Landslide at jade mine in Myanmar leaves at least 13 dead

At least 13 people have been confirmed dead and dozens are missing after a landslide at a jade mine in Myanmar’s Hpakant, in the country's Kachin state, the heart of the country’s lucrative greenstone industry.

Deadly accidents are, unfortunately, not unusual in Hpakant, where as much as 90% of the world's jade is mined, AP reports.

Miners work under extremely dangerous conditions, particularly those who pick through churned up material from large-scale machinery on unstable hillsides.

Deadly accidents are, unfortunately, not unusual in Hpakant, where as much as 90% of the world's jade is mined.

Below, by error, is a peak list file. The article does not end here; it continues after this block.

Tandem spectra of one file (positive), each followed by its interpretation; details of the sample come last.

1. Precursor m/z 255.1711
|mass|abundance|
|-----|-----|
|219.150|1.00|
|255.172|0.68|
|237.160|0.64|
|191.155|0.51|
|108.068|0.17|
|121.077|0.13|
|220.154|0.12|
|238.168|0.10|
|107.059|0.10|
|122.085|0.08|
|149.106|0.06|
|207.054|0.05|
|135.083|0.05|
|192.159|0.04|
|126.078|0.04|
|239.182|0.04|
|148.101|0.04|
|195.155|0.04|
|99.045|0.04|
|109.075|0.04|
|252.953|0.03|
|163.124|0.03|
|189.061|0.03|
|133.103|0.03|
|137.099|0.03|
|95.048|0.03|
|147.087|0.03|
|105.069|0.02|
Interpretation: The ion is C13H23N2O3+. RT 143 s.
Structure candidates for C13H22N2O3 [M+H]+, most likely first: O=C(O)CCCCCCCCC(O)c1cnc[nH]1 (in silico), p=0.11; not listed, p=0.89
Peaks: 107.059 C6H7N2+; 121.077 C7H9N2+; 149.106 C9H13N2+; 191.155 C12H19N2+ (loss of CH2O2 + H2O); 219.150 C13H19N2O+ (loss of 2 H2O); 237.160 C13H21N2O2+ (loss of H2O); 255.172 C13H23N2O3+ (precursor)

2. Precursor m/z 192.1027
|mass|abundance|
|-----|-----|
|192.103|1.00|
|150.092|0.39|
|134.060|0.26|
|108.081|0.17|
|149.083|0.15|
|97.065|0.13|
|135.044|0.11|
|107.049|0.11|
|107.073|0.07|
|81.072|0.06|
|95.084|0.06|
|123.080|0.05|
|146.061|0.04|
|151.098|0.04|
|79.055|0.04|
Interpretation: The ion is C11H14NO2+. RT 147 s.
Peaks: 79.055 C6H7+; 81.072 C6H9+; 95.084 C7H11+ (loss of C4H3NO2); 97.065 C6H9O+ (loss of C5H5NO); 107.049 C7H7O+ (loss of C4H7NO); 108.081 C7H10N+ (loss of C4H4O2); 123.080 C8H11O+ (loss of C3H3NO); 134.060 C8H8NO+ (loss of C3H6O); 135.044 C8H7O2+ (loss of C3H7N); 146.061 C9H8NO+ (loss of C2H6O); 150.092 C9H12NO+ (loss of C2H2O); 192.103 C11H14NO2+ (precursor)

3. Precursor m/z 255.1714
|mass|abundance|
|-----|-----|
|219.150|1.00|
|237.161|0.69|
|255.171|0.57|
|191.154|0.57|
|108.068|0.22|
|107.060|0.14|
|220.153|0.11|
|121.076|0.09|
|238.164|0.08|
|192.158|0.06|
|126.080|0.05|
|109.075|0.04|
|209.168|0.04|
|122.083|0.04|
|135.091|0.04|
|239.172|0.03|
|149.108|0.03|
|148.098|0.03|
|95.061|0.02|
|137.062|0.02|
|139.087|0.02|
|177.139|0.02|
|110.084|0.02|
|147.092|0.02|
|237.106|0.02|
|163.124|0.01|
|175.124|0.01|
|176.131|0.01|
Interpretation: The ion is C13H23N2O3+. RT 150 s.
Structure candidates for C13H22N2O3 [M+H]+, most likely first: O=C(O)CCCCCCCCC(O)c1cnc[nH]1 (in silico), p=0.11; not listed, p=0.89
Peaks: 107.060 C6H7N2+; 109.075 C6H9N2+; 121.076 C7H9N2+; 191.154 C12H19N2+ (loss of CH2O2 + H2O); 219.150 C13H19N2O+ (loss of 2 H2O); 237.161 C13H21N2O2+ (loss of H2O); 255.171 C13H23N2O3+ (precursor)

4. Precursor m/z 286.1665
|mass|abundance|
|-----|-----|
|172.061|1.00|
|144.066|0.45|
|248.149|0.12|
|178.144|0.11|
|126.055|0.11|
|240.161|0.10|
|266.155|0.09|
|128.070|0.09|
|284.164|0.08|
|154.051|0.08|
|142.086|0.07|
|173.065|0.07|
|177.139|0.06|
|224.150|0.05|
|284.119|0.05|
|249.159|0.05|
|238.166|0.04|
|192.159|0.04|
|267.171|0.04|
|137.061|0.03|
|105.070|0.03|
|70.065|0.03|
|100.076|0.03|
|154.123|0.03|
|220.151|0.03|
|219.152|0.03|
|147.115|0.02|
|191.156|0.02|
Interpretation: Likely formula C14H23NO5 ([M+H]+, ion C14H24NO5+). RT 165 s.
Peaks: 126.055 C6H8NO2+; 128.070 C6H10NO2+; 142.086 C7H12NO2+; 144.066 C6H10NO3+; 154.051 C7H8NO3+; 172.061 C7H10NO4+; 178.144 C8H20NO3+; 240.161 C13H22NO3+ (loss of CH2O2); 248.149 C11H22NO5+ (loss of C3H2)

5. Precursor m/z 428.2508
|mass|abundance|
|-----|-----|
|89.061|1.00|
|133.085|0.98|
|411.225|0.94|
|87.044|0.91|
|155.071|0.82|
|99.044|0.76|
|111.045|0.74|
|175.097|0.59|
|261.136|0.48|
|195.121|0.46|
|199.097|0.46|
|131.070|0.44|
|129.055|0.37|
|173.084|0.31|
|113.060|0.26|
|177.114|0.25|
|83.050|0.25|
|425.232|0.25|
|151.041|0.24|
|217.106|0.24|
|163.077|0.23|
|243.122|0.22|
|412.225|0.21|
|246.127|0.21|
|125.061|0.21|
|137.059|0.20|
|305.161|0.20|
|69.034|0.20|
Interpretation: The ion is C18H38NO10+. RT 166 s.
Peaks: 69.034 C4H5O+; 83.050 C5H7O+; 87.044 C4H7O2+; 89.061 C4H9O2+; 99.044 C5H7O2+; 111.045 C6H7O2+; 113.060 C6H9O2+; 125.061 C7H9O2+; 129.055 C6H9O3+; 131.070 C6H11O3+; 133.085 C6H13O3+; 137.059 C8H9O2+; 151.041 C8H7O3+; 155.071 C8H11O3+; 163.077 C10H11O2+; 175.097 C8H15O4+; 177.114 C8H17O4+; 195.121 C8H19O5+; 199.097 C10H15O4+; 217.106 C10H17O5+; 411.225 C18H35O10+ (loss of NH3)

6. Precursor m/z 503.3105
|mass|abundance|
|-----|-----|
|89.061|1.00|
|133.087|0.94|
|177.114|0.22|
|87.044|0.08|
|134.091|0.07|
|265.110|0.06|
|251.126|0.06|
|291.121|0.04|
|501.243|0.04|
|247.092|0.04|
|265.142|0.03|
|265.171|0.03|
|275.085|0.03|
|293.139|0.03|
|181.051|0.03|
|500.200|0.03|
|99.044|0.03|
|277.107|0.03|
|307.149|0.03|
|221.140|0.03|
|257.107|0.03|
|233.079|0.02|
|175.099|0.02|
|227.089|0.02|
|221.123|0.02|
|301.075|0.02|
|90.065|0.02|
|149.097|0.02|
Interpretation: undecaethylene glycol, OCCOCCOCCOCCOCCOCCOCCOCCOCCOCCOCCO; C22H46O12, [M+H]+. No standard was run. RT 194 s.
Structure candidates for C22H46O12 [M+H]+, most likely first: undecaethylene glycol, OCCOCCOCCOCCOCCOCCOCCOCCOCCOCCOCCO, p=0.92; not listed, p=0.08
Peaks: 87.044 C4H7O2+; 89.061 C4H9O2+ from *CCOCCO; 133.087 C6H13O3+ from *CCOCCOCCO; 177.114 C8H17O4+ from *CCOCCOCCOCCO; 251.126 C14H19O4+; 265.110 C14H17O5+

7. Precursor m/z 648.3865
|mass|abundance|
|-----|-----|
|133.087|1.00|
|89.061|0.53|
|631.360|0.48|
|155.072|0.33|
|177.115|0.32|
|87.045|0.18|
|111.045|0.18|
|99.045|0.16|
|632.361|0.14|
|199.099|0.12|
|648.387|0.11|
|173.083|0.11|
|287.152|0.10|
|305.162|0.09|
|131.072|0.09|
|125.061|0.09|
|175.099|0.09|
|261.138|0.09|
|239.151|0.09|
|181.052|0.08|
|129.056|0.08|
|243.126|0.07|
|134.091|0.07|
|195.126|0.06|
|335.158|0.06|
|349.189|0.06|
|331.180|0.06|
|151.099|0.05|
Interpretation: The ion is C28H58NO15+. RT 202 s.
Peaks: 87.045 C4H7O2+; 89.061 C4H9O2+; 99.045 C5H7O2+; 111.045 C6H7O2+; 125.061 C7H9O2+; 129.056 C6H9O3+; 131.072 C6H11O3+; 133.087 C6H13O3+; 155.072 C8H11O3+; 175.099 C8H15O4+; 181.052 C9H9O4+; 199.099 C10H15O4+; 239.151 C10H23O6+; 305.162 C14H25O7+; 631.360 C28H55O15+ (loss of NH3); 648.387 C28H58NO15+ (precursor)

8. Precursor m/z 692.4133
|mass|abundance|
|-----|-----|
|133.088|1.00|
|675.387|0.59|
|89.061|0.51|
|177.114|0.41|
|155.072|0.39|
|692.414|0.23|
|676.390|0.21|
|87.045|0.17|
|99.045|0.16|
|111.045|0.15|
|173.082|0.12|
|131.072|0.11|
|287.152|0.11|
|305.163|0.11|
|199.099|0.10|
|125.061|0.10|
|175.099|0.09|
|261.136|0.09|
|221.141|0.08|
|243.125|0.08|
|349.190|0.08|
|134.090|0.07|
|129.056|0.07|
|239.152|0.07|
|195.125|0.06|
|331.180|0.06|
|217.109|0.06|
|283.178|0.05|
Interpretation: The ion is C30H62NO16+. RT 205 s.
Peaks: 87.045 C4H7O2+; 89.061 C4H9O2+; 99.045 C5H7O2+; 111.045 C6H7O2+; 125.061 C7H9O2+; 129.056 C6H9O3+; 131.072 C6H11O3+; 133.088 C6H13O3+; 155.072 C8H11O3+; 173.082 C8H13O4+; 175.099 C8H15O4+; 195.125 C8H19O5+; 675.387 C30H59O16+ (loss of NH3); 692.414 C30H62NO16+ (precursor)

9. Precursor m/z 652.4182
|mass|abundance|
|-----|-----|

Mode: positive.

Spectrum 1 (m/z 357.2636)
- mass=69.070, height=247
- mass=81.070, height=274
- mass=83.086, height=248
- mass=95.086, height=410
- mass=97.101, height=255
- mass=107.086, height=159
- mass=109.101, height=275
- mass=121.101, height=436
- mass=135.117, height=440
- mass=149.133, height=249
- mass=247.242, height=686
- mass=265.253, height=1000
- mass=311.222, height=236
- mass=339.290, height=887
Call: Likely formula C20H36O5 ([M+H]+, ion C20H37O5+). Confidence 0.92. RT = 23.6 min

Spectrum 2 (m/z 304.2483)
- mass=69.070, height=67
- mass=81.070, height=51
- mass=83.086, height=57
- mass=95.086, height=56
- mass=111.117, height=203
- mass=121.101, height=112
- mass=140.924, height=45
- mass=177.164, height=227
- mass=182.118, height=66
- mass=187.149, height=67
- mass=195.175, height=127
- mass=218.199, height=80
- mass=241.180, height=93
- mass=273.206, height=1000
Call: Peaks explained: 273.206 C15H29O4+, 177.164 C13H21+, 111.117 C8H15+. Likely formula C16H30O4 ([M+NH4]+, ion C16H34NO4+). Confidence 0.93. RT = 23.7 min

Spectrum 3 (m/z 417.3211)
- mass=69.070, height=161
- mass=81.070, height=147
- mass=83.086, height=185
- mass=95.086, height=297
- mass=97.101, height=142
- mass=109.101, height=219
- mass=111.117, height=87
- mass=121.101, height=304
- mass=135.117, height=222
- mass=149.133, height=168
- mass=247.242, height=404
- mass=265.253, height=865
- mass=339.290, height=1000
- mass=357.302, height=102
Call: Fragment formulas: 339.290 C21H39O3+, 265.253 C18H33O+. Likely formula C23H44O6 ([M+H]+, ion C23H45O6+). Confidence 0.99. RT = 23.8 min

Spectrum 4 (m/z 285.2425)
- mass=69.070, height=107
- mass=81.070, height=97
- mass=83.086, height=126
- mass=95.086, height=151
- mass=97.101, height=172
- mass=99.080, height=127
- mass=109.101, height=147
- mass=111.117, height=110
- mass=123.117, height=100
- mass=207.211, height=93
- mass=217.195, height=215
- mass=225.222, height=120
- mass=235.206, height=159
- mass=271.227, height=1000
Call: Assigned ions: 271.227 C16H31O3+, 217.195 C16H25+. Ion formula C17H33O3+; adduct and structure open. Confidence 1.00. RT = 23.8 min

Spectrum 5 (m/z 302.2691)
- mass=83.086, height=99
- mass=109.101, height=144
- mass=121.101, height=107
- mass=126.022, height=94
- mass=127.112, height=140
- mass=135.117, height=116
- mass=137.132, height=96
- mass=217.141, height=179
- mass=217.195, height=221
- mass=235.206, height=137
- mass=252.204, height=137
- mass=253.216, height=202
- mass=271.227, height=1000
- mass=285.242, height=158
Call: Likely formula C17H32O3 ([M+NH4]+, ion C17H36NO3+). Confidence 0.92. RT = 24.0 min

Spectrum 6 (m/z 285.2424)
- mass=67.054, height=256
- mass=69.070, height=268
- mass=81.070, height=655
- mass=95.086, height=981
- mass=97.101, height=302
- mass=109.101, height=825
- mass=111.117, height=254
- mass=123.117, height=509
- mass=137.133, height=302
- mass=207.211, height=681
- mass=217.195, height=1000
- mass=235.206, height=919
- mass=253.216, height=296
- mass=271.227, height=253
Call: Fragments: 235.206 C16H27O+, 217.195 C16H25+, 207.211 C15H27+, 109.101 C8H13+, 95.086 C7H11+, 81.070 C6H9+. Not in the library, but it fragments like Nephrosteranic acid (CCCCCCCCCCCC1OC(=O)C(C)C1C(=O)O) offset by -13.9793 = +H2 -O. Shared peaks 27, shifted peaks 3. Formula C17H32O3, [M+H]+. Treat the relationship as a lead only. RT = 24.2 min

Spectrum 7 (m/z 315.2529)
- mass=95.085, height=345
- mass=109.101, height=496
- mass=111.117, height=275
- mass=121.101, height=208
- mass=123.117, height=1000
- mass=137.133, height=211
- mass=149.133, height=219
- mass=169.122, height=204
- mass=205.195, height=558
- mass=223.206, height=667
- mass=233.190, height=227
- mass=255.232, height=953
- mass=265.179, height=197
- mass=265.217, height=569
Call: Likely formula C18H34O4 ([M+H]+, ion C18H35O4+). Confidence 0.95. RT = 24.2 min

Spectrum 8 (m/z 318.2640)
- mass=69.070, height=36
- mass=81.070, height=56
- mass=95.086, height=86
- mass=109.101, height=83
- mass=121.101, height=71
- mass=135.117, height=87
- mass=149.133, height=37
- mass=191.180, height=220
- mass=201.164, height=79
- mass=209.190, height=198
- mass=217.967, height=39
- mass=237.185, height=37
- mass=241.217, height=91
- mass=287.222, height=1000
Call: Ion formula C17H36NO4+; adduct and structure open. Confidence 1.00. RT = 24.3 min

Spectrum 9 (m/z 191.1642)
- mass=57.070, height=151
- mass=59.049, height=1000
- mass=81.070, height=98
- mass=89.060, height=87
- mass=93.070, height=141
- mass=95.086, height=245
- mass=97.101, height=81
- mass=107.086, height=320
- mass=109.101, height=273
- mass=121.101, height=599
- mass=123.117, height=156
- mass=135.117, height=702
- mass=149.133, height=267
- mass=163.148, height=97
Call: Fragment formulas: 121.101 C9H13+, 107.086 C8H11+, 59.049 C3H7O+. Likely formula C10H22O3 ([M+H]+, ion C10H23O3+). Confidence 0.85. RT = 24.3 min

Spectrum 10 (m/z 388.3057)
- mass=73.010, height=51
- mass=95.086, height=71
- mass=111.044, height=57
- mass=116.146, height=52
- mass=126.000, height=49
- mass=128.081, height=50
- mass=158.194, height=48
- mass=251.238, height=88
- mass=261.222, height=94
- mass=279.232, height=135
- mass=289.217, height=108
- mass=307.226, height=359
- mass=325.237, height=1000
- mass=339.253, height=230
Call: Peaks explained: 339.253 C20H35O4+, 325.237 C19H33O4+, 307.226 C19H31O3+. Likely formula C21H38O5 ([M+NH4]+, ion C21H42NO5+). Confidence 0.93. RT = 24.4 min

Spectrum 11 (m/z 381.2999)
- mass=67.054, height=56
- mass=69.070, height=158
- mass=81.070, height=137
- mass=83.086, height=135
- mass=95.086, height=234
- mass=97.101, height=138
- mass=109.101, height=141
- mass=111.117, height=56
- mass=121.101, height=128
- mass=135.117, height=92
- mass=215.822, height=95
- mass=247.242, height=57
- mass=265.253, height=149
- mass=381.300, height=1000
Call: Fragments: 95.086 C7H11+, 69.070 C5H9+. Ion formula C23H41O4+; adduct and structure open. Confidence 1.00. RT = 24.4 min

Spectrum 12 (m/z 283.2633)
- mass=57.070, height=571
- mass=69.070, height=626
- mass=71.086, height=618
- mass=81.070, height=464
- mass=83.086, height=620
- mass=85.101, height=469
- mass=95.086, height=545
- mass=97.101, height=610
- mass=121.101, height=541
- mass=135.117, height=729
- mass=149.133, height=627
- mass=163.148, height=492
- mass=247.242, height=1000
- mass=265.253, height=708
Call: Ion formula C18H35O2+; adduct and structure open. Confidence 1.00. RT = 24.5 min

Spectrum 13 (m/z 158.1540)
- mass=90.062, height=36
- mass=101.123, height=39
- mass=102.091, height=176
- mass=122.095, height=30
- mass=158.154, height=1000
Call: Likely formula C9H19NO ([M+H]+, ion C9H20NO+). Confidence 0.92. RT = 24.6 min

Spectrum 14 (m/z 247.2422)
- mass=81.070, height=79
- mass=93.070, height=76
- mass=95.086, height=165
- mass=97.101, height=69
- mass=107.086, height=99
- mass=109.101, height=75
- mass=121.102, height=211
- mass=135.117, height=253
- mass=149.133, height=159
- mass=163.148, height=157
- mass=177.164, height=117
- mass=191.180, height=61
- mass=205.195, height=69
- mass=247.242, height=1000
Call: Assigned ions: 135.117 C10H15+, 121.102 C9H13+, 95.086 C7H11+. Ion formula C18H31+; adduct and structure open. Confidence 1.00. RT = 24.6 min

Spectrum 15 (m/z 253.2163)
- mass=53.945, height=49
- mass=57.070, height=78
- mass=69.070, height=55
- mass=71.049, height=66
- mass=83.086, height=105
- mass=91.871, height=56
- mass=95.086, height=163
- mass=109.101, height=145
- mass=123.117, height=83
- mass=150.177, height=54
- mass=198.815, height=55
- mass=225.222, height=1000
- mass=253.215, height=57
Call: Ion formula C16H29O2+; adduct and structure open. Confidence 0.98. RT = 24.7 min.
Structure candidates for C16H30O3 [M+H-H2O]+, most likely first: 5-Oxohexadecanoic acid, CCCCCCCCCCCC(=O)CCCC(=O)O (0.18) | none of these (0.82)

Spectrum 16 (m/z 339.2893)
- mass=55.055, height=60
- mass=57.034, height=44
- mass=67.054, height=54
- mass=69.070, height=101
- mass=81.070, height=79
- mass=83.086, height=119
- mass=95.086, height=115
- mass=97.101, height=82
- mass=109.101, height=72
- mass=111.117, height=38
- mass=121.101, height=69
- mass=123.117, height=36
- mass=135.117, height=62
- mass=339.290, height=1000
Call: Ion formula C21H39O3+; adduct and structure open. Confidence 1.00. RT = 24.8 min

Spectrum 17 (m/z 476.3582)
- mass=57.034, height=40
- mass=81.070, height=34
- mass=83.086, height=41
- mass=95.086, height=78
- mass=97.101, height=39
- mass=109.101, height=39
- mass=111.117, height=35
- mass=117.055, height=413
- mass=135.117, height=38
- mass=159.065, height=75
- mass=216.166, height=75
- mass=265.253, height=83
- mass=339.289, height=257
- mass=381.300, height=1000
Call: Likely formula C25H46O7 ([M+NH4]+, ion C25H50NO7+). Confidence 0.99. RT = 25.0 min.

Jade mining, which has been in the hands of Myanmar's military and elites during the final years of junta rule, is not only a dangerous sector to work in.

A report last year by rights group Global Witness showed the business remains a key driver of conflict between the government and ethnic Kachin rebels, funding both sides in a war that has killed thousands and displaced around 100,000 since 2011.

Most of the jade extracted in Myanmar, which remains under US sanctions, is smuggled into China, where the so-called "stone of heaven" is considered a symbol of virtue and power, and it is believed to ward off evil spirits and improve health.

About 100 people were killed in a similar landslide in November last year, the worst such accident in recent memory.